New Jersey lawmakers are considering a bill that would legalize recreational marijuana use.
The bill (A4193) was introduced by State Assemblyman Michael Patrick Carroll (R-NJ). If enacted, Carroll’s bill would even allow for marijuana to be sold and distributed in convenience stores and gas stations.
Carrol described his view on legal marijuana to Politico:
“To me it’s just not a big deal. It’s already ubiquitous. Anybody who thinks this is somehow going to increase the availability of marijuana has never been 19. If that’s the case, then what’s the big deal about having it available at the local 7-Eleven?
The whole point here is to get the government out of the business of treating marijuana use as a crime and treat it instead as a social problem.”
Bill A4193 would permit individuals age 19 and over to legally purchase marijuana and would place no limits on possession amounts. The bill would allow for individuals with marijuana-related charges to have them expunged from their records.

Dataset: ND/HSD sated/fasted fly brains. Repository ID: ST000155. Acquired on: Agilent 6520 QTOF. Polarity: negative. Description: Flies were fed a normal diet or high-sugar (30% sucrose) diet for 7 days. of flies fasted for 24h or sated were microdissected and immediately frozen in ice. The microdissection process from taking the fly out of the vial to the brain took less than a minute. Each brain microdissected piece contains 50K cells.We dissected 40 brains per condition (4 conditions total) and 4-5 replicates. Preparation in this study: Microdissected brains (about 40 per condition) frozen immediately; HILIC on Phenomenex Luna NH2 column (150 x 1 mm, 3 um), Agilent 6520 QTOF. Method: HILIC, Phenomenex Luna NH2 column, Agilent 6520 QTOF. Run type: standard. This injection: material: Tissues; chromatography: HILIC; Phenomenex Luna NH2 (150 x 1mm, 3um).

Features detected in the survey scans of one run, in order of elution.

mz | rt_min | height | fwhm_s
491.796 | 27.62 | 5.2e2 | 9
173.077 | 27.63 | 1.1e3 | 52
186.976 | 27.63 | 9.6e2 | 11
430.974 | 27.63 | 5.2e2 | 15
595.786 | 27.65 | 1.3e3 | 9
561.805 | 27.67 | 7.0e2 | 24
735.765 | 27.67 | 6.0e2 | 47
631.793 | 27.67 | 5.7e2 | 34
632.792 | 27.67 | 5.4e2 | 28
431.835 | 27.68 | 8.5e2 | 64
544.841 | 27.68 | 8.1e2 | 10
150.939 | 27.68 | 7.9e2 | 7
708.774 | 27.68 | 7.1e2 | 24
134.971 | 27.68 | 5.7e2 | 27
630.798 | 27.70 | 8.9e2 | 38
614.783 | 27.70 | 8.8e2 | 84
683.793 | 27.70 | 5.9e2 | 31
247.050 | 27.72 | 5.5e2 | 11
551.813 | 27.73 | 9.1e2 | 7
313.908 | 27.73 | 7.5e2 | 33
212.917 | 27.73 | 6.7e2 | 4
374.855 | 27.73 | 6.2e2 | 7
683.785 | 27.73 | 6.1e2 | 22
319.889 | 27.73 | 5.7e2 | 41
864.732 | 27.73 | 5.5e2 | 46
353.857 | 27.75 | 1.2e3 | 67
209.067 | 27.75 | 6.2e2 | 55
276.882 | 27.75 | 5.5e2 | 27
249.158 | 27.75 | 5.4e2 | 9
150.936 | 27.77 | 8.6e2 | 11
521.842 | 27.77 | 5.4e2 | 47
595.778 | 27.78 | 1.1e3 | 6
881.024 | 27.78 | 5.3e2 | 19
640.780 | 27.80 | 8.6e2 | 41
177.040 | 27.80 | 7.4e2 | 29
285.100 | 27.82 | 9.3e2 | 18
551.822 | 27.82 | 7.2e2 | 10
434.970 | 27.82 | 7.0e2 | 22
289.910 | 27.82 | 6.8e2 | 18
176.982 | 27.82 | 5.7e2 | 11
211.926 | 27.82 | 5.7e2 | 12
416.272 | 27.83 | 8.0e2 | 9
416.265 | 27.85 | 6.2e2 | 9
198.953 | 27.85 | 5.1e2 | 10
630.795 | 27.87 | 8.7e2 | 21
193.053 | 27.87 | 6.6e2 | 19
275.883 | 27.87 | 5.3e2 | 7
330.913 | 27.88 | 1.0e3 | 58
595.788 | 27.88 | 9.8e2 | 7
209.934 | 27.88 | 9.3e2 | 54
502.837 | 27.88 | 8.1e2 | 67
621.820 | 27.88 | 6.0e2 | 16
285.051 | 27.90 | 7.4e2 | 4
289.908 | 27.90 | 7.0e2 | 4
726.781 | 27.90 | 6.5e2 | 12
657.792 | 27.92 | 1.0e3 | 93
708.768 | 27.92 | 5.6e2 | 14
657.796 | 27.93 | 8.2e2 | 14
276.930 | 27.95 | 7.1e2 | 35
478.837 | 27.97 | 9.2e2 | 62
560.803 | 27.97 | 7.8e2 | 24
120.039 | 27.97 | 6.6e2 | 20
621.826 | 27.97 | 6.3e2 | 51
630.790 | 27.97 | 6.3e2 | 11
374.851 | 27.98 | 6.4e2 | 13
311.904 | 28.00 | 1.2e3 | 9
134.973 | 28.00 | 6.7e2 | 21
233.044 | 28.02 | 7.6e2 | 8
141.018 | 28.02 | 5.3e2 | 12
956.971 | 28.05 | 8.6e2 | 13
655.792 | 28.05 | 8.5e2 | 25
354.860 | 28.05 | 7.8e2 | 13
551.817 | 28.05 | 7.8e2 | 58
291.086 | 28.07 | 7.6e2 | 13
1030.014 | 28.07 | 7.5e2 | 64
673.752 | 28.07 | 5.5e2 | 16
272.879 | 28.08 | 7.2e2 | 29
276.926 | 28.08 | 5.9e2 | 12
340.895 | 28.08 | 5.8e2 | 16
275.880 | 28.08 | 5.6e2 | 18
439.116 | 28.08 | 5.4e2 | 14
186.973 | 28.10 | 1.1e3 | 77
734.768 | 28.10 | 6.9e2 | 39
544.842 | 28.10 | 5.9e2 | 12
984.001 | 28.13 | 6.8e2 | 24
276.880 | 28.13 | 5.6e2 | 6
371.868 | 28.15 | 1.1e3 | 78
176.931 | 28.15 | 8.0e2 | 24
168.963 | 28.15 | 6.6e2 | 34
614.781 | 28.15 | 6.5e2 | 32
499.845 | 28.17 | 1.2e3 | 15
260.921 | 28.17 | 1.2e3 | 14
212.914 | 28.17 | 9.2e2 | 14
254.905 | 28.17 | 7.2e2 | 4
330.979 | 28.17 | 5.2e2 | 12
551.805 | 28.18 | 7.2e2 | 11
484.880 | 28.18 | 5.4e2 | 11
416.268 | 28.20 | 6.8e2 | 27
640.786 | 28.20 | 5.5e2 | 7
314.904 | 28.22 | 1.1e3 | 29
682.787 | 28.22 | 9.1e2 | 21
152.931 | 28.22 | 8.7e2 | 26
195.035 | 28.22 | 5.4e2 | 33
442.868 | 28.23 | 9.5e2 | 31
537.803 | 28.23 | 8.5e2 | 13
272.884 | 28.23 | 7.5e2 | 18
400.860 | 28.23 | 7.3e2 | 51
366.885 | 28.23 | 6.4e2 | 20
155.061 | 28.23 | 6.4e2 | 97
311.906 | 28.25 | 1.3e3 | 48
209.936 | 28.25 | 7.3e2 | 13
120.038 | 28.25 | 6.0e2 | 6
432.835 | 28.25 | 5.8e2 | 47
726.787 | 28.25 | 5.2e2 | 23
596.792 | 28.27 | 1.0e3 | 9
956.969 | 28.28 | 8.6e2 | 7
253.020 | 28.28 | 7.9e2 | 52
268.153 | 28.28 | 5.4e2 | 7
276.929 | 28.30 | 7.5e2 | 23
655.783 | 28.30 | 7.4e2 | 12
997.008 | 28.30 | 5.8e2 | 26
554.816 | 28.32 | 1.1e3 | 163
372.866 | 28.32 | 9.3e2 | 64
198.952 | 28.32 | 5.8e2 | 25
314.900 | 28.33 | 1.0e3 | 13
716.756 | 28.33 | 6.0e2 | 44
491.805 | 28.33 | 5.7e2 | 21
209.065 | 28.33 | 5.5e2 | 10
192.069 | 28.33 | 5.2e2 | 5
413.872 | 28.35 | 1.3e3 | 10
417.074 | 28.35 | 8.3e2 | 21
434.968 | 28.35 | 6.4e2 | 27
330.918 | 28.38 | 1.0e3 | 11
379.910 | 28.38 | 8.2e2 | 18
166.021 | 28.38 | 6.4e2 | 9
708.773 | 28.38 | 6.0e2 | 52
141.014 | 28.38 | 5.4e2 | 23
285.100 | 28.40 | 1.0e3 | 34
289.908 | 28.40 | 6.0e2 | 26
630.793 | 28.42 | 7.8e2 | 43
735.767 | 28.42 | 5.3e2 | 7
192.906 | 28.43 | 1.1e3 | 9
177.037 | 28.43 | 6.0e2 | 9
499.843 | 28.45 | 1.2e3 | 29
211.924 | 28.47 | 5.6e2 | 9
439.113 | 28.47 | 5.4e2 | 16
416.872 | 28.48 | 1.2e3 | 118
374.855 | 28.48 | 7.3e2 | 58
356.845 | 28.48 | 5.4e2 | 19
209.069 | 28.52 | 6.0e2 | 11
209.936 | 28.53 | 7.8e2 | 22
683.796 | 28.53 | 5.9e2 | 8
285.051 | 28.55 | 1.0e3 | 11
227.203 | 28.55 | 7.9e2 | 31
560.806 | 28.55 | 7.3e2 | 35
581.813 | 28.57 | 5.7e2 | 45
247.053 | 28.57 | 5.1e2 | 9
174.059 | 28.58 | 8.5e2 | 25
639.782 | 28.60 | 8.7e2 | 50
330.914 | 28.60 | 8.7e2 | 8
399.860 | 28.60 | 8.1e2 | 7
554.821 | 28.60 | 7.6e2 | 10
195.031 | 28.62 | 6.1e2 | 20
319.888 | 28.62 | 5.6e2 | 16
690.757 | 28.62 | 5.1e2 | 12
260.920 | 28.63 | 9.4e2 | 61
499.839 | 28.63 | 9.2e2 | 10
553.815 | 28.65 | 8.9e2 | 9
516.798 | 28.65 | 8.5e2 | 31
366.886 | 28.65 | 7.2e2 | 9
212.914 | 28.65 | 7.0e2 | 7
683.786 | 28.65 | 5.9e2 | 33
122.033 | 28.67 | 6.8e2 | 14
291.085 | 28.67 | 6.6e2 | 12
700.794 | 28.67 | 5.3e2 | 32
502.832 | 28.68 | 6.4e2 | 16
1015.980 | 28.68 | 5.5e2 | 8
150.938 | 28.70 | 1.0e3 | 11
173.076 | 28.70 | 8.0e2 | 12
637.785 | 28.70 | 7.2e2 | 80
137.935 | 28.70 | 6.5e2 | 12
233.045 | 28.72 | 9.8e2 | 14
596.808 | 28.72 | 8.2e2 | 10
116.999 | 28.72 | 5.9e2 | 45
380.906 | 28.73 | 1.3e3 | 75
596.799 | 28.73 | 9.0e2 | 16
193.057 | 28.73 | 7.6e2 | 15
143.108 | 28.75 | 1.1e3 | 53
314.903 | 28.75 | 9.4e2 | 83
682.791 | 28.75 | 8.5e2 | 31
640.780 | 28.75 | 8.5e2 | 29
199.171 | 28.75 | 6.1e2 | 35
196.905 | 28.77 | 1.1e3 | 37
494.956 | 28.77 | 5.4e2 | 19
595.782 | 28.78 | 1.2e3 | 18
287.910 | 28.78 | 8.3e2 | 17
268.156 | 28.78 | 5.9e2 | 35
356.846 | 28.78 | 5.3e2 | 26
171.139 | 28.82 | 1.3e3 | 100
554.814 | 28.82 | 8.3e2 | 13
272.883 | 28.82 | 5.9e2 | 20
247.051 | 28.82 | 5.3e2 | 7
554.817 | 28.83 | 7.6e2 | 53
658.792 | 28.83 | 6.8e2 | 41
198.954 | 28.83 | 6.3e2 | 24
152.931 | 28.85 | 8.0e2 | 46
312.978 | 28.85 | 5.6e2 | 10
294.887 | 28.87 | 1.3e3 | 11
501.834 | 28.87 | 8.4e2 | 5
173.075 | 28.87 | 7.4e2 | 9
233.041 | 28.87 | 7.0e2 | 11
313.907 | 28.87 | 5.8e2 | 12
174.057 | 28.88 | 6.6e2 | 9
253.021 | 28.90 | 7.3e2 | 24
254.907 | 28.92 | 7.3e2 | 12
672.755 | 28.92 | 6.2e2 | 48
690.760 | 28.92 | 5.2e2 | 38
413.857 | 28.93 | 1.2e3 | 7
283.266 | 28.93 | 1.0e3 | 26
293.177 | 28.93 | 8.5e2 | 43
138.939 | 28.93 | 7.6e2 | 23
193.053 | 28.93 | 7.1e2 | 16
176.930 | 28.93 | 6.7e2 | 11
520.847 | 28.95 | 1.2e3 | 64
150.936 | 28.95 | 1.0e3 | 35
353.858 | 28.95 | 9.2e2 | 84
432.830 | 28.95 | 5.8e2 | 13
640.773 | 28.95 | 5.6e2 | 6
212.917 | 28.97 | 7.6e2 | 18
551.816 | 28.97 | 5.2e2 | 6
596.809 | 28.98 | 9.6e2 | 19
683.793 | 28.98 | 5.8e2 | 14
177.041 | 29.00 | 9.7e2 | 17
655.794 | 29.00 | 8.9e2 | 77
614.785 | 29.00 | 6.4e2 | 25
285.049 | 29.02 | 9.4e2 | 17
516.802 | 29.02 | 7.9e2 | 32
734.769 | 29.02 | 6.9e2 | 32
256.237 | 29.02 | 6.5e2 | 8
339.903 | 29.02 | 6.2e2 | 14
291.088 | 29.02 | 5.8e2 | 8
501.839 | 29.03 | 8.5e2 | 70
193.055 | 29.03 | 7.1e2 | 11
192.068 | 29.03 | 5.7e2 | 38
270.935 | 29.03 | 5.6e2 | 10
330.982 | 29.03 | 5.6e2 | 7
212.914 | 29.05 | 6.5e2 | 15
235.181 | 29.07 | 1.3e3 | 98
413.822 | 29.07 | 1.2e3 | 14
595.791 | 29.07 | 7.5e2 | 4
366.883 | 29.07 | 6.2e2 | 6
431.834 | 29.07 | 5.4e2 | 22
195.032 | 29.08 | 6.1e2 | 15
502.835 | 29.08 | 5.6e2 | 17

As is the case regarding alcohol and cigarette sales, stores would face civil penalties if they were caught selling marijuana to anyone under the age of 19.
New Jersey has recently expanded the state’s medical marijuana program to include PTSD as a qualifying condition. Further expansion may be difficult for the time being under the current political climate.
Medical marijuana was signed into law by outgoing former Governor John Corzine. Current Governor Chris Christie has been a vocal opponent of recreational marijuana and would almost surely veto the bill. New Jersey lawmakers may be looking toward the next governor as Christie’s term will end on January 16, 2018.
State Assemblyman Reed Gusciora (D-NJ) introduced bill A2068 in 2014. The bill also called for legalizing the recreational use of marijuana but was more restrictive and included far more specifics. Residents would only have been able to possess up to one ounce of marijuana and grow no more than three plants.
Although the progressive Gusciora and conservative Carroll are on opposite sides of the political spectrum, there seems to be optimism about working together on this issue.
“We would like to get the ball rolling, even with this governor and even if he vetoes it, the choice then could be made to put it on the ballot through the Legislature or set the groundwork for the next administration,” Gusciora said. “I think it’s only a matter of time.”